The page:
I almost didn’t write this post. The topic of easy holiday entertaining sounded trite to me, and maybe even a little pompous.
Because really, holiday entertaining can be stressful. Especially if we start to compare ourselves to Pinterest boards and Instagram posts and beautiful blogs portraying perfectly set tables (or perfectly imperfectly set tables) and hand-designed place cards and gorgeous vintage platters of food and homemade gifts. But that’s not real life. It’s like a photoshopped version of life, one in which all the imperfections are erased—the dirty dishes, late nights of planning, the closets filled with the contents of the last mad-dash to straighten and organize.
But then I started thinking: I have a lot to say on this topic. I have learned so much over the past few years about welcoming our friends into our home. On a typical week, we may have friends over two or three times, sometimes planned and sometimes spontaneous. And so I’ve learned how to make it easy(er).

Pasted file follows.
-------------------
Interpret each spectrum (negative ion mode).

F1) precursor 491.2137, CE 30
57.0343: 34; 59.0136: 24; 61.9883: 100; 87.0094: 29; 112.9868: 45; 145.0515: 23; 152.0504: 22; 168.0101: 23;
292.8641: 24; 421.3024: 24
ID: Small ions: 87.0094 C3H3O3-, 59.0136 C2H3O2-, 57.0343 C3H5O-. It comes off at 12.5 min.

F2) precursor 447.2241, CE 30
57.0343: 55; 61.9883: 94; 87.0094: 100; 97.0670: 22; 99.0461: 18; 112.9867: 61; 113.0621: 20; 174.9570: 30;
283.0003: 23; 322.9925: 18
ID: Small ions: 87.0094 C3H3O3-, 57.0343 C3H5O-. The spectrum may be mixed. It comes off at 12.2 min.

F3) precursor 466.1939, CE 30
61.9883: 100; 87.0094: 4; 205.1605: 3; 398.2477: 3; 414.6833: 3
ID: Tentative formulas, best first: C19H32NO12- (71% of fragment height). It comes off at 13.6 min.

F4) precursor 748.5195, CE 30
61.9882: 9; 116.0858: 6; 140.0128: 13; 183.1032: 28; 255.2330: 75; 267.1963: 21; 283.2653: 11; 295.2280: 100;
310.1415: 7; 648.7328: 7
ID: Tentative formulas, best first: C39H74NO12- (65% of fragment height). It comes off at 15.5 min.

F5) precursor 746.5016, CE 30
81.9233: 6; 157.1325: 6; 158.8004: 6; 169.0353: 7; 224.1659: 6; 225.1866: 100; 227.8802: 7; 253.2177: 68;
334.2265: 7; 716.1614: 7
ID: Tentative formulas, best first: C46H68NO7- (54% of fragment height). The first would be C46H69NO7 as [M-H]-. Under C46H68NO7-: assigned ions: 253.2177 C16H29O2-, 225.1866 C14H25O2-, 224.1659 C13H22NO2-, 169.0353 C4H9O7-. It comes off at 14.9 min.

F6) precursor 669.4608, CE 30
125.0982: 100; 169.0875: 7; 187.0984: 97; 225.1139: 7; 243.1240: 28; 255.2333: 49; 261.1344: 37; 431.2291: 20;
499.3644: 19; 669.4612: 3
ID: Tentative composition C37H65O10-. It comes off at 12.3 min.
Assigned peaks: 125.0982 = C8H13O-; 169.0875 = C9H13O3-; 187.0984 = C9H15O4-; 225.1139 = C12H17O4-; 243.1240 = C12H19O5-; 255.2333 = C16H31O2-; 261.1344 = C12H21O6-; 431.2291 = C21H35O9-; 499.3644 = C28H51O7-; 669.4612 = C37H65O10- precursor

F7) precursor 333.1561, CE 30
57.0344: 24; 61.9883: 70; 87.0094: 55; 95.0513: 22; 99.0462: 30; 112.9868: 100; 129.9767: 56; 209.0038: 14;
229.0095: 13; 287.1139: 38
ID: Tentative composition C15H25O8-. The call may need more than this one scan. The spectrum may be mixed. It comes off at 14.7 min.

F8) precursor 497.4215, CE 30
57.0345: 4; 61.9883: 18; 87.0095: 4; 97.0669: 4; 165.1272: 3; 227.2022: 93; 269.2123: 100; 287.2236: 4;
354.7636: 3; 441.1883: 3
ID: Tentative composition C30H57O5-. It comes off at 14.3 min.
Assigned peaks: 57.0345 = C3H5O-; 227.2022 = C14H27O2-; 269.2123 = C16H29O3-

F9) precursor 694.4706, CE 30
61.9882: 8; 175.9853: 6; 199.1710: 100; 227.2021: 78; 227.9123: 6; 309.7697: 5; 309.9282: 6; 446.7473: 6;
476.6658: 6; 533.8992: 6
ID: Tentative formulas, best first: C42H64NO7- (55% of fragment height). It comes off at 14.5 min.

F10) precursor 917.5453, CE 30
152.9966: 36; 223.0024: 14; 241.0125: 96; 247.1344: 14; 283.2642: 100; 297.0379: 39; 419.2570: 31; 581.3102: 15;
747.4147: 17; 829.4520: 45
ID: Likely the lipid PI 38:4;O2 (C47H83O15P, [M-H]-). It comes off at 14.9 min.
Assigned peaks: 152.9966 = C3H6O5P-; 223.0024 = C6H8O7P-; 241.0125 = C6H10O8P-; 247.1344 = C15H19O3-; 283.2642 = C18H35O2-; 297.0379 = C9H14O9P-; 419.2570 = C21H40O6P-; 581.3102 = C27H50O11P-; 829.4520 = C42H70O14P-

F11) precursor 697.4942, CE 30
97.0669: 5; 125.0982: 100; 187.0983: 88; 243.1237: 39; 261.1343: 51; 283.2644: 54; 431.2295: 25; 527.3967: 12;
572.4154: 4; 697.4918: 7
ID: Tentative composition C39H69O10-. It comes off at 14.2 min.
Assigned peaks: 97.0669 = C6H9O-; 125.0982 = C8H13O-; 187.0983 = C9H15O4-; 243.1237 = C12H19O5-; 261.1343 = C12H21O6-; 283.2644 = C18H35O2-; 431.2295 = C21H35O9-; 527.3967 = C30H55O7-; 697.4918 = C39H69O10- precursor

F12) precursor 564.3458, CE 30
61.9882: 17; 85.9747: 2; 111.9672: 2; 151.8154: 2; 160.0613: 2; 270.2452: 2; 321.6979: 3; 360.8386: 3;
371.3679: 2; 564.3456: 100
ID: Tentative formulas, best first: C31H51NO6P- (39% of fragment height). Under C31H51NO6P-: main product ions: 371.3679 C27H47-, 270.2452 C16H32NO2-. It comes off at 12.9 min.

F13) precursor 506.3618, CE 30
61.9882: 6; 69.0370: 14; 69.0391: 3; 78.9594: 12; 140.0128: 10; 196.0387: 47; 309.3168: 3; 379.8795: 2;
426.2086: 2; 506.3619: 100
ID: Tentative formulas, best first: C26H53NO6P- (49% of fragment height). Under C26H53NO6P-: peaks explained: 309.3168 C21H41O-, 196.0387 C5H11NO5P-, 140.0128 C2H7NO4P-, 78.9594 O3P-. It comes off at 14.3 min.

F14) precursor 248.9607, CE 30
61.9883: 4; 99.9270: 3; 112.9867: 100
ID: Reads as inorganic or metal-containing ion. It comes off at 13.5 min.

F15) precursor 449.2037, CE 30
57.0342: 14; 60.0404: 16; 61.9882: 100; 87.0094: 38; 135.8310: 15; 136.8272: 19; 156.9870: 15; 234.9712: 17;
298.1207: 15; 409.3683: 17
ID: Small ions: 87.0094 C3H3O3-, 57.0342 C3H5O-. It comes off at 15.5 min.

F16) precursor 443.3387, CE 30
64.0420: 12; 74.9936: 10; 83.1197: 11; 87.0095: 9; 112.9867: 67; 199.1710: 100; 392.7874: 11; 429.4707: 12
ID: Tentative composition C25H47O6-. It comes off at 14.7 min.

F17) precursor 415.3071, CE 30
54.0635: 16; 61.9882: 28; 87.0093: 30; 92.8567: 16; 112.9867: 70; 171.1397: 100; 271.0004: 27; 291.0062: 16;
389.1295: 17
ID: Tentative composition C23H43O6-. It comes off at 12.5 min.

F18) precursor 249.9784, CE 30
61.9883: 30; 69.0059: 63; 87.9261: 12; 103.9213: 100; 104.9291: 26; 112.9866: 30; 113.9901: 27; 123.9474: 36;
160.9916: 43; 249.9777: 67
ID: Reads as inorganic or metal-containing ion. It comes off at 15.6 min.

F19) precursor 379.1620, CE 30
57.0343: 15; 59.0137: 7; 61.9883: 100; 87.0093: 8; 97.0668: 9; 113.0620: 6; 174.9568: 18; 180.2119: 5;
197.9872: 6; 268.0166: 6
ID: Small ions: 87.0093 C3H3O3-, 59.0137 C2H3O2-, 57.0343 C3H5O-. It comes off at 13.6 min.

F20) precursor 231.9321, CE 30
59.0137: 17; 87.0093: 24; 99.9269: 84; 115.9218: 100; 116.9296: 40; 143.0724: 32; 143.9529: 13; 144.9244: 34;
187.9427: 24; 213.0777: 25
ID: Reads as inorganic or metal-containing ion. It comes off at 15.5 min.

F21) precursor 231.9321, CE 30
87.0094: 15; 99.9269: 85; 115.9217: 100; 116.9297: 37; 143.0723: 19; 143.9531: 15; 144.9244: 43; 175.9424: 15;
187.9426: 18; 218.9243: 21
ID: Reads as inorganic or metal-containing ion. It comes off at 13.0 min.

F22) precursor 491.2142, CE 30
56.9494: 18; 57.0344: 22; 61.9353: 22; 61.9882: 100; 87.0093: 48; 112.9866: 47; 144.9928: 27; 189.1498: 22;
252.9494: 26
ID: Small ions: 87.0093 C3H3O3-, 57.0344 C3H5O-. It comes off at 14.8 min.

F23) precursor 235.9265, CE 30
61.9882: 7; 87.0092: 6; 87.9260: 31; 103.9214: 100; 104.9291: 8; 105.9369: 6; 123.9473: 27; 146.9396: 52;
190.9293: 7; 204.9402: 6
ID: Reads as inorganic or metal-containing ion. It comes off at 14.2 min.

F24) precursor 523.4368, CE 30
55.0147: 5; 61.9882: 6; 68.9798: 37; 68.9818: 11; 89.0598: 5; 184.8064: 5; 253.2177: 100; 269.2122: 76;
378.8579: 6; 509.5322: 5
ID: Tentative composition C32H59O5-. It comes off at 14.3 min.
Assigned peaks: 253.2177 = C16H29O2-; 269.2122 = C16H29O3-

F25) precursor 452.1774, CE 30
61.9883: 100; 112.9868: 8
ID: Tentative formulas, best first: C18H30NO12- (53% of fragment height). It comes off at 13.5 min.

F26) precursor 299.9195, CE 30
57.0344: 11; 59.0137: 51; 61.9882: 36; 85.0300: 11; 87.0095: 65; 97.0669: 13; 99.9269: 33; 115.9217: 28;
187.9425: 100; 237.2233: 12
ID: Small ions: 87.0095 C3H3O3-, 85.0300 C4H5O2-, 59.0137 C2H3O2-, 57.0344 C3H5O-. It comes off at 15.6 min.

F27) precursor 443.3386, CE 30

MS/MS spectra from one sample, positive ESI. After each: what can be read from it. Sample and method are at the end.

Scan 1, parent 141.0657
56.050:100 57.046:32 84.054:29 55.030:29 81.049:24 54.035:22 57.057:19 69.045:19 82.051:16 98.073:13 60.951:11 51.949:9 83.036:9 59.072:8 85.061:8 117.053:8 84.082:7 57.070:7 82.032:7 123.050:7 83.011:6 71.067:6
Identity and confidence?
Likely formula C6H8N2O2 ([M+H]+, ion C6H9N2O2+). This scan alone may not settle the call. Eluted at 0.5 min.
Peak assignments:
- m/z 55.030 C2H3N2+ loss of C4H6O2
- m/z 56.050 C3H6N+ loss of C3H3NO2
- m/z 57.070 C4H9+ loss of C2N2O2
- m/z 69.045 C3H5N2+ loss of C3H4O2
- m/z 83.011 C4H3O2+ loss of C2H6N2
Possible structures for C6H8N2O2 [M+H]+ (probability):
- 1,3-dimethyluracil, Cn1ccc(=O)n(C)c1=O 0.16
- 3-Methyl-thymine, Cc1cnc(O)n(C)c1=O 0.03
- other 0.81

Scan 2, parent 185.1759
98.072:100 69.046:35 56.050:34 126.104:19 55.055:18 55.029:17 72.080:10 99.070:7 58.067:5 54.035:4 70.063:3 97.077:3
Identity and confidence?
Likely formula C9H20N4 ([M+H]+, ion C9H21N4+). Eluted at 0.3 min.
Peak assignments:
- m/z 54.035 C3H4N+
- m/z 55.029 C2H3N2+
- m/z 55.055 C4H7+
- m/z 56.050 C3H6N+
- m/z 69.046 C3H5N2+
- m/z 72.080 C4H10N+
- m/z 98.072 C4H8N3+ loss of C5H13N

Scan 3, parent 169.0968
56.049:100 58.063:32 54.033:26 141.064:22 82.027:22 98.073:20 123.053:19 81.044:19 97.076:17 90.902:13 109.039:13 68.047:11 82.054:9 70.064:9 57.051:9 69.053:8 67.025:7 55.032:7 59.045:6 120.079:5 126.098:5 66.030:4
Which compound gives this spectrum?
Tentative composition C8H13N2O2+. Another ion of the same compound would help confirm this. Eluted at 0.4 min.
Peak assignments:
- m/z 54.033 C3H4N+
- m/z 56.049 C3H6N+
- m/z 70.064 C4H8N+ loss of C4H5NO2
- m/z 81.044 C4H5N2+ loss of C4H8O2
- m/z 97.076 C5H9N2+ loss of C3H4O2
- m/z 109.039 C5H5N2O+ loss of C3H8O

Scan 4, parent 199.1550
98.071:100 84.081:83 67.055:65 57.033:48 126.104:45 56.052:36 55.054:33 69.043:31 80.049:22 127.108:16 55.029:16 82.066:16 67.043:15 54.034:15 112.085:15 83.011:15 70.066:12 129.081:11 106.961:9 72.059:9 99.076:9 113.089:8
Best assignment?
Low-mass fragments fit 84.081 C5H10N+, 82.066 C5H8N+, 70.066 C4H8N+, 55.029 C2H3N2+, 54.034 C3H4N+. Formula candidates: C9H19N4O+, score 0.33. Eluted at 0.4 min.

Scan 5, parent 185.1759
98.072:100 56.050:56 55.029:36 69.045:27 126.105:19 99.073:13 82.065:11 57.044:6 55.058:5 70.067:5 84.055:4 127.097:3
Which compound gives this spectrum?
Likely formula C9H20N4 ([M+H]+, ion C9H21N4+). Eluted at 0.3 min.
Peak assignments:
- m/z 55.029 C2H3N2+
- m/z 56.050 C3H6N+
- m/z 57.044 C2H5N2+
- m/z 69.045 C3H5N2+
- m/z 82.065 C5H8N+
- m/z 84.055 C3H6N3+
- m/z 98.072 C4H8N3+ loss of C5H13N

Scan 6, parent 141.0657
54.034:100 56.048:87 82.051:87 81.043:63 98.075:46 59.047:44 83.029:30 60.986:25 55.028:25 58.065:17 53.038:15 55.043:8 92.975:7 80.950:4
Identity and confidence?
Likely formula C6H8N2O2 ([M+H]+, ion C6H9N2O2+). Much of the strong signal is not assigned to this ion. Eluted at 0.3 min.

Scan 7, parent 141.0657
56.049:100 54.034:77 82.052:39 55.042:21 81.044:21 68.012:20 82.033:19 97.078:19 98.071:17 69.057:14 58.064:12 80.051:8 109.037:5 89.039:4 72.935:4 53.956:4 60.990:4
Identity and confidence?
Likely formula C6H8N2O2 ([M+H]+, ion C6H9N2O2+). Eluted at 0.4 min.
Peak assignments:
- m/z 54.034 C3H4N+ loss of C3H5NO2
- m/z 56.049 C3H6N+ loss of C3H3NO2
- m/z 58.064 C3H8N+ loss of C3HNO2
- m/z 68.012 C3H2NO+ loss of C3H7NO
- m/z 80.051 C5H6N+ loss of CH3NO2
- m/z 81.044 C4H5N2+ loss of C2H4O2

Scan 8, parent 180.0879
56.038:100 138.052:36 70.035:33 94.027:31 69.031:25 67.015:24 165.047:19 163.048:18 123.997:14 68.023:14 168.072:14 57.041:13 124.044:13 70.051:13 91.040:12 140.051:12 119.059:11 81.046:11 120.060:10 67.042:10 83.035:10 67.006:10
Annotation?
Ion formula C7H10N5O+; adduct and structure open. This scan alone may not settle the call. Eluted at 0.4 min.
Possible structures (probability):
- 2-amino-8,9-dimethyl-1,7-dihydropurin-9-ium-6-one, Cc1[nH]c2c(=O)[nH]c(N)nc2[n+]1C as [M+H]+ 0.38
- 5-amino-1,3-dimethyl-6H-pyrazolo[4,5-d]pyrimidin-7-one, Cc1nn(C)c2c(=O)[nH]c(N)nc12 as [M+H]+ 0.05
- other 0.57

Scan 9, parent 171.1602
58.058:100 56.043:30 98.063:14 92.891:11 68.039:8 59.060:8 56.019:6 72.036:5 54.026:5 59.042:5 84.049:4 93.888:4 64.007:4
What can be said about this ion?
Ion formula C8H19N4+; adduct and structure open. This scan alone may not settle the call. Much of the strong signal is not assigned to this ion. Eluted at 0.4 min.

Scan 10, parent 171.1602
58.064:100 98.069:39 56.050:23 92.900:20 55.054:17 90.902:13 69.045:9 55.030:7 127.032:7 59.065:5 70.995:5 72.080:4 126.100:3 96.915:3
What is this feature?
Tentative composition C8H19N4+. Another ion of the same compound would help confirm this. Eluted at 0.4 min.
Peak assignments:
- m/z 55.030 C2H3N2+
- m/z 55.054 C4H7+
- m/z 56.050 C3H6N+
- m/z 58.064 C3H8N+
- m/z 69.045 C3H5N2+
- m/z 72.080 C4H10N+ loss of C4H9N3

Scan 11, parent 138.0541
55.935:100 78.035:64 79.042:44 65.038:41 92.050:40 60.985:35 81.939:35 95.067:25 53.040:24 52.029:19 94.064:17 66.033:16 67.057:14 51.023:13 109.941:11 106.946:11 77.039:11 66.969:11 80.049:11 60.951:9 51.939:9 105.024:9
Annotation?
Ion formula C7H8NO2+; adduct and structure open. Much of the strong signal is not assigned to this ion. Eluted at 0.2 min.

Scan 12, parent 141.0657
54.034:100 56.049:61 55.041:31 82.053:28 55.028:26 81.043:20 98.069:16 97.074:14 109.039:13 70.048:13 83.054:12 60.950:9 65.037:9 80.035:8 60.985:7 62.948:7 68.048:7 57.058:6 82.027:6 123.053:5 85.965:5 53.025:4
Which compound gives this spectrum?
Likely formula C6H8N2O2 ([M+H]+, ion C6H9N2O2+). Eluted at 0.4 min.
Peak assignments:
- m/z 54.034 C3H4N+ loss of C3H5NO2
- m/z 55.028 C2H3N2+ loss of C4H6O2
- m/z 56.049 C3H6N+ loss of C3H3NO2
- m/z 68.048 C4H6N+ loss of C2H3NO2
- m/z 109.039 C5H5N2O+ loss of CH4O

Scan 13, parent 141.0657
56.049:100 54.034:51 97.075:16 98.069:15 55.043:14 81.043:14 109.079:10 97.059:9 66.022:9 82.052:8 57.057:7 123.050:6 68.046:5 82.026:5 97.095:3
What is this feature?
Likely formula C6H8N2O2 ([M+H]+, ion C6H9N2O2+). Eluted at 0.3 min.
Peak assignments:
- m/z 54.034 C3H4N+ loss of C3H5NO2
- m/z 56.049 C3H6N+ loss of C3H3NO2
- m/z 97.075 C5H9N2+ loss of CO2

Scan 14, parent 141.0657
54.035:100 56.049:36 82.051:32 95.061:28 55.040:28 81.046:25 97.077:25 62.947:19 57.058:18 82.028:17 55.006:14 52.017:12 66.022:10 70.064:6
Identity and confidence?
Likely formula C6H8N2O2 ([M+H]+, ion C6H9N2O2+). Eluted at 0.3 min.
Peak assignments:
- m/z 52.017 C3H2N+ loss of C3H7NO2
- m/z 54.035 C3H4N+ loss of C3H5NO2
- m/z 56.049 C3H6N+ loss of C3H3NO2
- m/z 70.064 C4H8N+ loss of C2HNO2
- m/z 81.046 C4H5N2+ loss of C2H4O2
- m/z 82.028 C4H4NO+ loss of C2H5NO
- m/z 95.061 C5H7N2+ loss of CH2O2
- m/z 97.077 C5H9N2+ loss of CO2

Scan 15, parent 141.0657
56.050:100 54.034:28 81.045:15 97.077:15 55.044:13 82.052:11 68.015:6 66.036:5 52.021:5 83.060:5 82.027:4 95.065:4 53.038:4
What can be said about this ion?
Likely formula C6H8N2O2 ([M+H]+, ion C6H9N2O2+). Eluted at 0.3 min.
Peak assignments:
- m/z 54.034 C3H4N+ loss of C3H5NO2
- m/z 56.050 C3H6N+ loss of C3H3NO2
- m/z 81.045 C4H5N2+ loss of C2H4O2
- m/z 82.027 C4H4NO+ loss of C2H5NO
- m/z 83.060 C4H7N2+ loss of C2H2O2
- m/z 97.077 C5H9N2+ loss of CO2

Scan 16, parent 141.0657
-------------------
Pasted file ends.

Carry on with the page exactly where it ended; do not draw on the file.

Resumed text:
Here are my lovingly-given thoughts on how to welcome family and friends into your home over the holidays with as little stress as possible.
Plan a Make-Ahead Menu.
First, plan a meal or snacks that can be completely made ahead. When friends come over to our house for dinner, they always ask if there’s anything they can do to help. And of course, they’re happy to help, because they’re friends. But really what they want to do is sit down and have a glass of wine and just rest. When you go to someone’s house, it’s nice to have an excuse to just take a deep breath and let someone else take care of you, even for an evening.
Another good reason to plan a menu where everything can be made ahead is that by the time friends arrive, everything is done. All of the food is in the oven or on the stove, and the kitchen is clean. Everyone can just relax, including me (or you). When I first started hosting dinner parties, I did a lot of last-minute cooking while everyone was gathered in the kitchen. It was still fun, but I felt only half my brain was engaged in the conversation, because the other half was measuring, timing and cooking. It also left a lot more dirty dishes sitting around. Make-ahead meals are a win-win for everyone.